In each installment of the Working Life series, a local worker describes what his or her job is like. The stories are taken directly from interviews and told in first person with minimal or no editing of the subjects’ natural speech patterns.

The range of services that I offer is extremely broad. The field of forensics, in and of itself, is a broad category, and it can range from looking at various poisons to DNA analysis for a variety of reasons to drug and alcohol testing and evaluation to criminal activity cases that I’ve worked on such as kidnapping, murder, rape, robbery. Then we can get into fingerprinting and document examining, and the field is almost endless. As a forensic provider in the community, my specialty is in the field of toxicology, which is the study of the effects of chemicals, poisons, drugs, and alcohol on the body, namely the deleterious effects on the body.

The good part of my job is the interesting cases I’ve worked on. The bad part is I have to collect urine, and I’ve collected a lot of it. I’m dealing with minor problems of my co-workers one minute, and then the next minute I’m trying to figure out why this DNA doesn’t match this murder scene. It goes from one extreme to the other on a continuous basis.

I provide private forensic services for defense lawyers who need that. I do that on a daily basis, and it can range from something as minor as “my child at school got caught with reefer in his bookbag and now we’re having to go before the school board” versus I’m providing DNA testimony in the Kate Waring murder case a couple of years ago. So it ranges as far as its complexity.

Of course I reveal family issues of cheating. For example I’ll have a guy, probably once every two weeks, a guy will walk in here carrying a paper bag, looks like a lunch bag, and he’ll come in and I’ll say, “What can we help you with?” And he’ll say, “Well, I think my wife’s cheating. She went out with the girls again last night, came home very late,” and I’ll say, “What do you have in the bag?” “Well, these are her panties. I need you to test them for semen.” And when they get to that point, nine times out of 10, when I do the testing, it’s positive for semen. The next question is, “Do you know a good divorce lawyer?” And of course I know them all.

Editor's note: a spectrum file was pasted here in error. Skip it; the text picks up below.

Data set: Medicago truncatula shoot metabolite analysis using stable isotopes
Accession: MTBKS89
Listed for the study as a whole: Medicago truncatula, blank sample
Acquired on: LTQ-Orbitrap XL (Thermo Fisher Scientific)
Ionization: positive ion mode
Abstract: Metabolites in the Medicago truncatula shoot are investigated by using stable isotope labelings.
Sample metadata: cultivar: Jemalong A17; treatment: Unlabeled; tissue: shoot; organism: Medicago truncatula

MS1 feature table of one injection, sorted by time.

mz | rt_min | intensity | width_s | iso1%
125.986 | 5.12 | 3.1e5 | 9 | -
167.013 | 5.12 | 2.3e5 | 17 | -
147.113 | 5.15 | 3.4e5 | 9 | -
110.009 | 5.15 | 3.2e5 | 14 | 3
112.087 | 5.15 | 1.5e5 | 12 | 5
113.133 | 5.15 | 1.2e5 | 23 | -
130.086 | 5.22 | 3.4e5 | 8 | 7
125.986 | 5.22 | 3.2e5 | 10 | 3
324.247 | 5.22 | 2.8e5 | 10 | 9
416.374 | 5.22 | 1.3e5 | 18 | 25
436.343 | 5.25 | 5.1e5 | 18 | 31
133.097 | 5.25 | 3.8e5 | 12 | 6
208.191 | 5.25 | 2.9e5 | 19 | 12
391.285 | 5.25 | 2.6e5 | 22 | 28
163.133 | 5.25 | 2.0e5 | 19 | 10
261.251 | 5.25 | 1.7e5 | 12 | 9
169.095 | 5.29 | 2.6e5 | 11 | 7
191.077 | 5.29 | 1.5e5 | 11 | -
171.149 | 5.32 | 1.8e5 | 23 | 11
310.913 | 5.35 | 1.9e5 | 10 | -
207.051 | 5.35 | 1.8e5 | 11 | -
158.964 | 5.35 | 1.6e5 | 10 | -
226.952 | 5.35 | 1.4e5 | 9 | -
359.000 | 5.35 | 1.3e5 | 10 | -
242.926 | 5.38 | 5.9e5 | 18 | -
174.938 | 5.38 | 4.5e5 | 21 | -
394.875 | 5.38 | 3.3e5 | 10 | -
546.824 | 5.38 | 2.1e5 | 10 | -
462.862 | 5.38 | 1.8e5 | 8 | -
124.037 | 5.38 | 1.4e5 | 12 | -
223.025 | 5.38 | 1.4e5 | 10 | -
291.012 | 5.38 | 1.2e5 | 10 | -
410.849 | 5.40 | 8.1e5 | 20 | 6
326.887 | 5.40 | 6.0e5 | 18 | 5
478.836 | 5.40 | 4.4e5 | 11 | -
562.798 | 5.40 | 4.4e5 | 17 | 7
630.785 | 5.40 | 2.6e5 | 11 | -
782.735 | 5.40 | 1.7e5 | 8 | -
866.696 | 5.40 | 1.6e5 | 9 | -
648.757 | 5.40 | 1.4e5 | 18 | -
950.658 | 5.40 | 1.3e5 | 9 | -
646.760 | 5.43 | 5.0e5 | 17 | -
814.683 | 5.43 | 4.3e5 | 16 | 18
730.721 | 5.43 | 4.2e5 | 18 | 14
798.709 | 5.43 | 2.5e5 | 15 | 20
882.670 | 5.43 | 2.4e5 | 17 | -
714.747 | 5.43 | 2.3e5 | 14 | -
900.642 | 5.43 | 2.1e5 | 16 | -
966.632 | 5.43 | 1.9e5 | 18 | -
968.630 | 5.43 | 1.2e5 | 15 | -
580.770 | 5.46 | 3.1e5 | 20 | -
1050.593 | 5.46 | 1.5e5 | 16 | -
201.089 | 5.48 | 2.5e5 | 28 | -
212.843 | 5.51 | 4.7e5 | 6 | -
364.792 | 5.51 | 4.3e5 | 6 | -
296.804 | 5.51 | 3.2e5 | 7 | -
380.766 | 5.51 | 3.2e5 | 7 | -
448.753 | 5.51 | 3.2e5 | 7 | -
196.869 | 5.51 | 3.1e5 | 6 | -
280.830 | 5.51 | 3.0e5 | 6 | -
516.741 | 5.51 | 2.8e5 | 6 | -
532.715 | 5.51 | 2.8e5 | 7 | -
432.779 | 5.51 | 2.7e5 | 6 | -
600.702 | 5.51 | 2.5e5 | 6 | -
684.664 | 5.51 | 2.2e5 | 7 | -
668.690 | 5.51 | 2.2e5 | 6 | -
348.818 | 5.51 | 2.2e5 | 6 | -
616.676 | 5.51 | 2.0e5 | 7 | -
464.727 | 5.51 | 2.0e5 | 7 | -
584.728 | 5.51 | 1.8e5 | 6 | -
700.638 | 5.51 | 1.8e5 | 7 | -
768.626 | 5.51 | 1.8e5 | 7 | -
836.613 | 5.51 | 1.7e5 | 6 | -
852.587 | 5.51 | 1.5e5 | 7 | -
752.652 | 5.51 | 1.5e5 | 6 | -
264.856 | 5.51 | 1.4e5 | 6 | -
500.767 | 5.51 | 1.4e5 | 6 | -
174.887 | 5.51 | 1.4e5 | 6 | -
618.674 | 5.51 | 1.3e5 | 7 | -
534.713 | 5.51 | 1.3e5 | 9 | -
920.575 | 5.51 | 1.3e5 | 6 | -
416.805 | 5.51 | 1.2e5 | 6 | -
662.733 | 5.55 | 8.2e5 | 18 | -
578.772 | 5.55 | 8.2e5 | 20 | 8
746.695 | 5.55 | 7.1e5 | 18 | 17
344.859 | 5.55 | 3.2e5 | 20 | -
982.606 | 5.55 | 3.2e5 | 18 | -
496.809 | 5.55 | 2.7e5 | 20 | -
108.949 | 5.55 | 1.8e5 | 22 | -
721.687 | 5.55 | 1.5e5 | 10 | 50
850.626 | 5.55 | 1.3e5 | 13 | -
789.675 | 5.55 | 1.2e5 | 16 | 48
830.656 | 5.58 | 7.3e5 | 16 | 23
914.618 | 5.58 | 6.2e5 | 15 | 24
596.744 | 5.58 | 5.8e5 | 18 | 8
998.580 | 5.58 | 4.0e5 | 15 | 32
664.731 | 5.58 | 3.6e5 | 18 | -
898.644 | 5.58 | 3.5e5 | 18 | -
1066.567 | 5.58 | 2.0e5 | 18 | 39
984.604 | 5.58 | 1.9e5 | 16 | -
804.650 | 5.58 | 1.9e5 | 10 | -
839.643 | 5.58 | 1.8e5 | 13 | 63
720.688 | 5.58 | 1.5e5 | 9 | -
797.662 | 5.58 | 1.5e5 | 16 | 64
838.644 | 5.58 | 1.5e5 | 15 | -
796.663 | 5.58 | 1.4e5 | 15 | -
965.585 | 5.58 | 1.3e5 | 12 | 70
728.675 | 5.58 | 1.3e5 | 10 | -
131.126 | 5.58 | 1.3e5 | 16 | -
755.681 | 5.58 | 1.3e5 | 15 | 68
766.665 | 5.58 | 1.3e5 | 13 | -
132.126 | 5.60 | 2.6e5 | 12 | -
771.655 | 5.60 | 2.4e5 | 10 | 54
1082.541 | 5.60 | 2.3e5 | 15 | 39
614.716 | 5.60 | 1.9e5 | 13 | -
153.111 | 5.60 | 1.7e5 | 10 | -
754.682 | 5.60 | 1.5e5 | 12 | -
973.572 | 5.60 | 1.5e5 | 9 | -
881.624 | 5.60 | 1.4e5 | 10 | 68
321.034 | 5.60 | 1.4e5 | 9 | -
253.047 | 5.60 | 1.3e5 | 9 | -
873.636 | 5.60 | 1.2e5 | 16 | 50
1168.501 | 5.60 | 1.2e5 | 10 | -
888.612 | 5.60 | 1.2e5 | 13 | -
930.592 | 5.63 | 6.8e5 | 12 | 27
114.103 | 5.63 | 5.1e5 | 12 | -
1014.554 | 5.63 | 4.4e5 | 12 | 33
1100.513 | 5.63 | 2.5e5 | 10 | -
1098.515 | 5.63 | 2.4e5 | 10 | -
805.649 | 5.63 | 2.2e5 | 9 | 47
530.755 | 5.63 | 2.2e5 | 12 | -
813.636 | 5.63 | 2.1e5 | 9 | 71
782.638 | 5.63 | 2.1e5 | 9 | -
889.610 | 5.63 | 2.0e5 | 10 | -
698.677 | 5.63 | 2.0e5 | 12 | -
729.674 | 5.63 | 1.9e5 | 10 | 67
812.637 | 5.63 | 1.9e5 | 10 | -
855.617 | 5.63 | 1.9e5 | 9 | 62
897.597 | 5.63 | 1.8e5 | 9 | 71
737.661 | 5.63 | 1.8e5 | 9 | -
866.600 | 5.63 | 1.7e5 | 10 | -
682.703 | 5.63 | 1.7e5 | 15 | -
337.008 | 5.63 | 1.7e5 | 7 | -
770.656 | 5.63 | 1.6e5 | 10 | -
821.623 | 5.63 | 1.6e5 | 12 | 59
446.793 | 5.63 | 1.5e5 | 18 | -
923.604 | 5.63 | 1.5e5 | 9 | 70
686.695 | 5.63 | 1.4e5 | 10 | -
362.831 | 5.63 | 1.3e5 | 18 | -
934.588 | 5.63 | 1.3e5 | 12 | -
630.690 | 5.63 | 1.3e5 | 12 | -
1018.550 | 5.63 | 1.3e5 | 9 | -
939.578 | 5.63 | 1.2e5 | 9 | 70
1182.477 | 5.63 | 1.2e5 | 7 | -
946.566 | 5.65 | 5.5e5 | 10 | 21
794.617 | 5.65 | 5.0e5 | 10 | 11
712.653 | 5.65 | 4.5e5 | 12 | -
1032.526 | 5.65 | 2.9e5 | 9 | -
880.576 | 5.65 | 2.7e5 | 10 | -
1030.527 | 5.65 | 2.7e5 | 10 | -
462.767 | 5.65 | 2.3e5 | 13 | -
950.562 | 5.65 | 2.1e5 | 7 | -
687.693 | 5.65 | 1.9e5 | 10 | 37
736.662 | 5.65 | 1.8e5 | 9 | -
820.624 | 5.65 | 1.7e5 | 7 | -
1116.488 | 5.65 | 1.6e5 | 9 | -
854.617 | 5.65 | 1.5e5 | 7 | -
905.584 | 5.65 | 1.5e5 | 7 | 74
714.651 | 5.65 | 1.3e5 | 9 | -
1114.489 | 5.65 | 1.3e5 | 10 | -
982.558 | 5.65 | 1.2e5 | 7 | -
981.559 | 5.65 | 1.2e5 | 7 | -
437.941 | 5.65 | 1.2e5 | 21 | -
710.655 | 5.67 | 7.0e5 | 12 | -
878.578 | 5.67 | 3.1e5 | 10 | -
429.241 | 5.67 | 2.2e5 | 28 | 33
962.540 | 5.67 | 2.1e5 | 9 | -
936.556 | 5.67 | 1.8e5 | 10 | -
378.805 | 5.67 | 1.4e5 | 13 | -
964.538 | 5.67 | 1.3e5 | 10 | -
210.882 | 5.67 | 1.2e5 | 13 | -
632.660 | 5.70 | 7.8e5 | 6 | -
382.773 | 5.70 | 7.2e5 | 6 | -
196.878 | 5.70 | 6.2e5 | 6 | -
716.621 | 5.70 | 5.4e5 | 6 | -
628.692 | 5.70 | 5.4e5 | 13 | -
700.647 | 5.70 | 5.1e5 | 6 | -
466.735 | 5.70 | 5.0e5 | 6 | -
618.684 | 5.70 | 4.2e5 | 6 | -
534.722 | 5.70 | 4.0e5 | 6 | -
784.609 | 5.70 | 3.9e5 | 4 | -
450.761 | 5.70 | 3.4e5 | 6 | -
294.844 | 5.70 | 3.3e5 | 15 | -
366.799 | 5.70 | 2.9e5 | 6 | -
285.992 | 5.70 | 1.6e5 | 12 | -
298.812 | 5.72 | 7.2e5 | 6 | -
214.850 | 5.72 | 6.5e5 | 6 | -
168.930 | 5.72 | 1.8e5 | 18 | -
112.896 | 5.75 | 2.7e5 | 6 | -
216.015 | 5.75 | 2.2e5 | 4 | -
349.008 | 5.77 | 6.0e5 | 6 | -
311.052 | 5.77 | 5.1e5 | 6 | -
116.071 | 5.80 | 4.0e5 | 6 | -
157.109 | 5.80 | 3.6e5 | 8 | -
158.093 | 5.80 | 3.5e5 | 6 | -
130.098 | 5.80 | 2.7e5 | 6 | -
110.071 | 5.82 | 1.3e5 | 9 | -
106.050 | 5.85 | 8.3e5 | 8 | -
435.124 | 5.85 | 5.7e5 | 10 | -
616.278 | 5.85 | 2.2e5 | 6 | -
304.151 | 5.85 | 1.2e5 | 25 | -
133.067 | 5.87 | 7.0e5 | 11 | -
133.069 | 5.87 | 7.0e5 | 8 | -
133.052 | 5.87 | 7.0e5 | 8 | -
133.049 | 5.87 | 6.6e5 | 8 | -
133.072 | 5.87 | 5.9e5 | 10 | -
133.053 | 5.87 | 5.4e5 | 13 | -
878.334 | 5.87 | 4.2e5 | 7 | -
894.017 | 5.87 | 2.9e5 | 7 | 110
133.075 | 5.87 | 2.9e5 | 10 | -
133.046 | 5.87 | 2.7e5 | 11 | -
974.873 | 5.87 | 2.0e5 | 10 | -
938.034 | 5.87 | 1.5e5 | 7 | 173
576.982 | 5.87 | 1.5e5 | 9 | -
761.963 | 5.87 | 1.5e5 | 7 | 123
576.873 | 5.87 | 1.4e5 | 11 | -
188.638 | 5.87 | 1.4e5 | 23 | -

I used to be a toxicology advisor for the Charleston County Family Drug Court. Every Friday, drug court was held for adult family court, and I was a member of the team that evaluated cases to try to help these people stay out of prison or jail or being arrested. So what I did was talk about the dangers of drug abuse and the dangers of how they’re living their life and where they’re headed if they keep on this path, and then when they decided they would turn around, my job was to make sure they were doing that by drug testing them.

Unfortunately with drugs, especially drugs like cocaine and meth, the relapse rate is extremely high, and I’ve seen people who will sit in this very chair and will lose everything. They’ll lose their children, their job, all their money, all their family, all because of drugs. Drugs take over everything.

The most rewarding part of my job is solving problems that seem unsolvable or are stumping everyone else. It’s a sense of accomplishment from doing that. Also, seeing people that are dealing with demons of substance abuse turn their life around. Finally, seeing people who are dealing with spouses and family members who are substance abusers who are also suffering, that through the work I do, when they turn their life around, the family members have their family back. So that last one is probably one of the most rewarding, because I’ve had so many people thank me for bringing this issue to light.

I’m just a messenger more than anything else. I do the work, use my expertise, and provide the findings, and then those findings open up the truth. And that segues into probably one of the worst parts of this job, if I may, in that when I reveal the truth, sometimes it’s the ugly truth, issues that have been hidden for a long time, specifically in the area of drug abuse.

When I reveal these truths, people try to attack me, attack the work. My answer to all of that is “Don’t shoot the messenger.” The truth is the truth. Deal with it and face it because it’s what you did.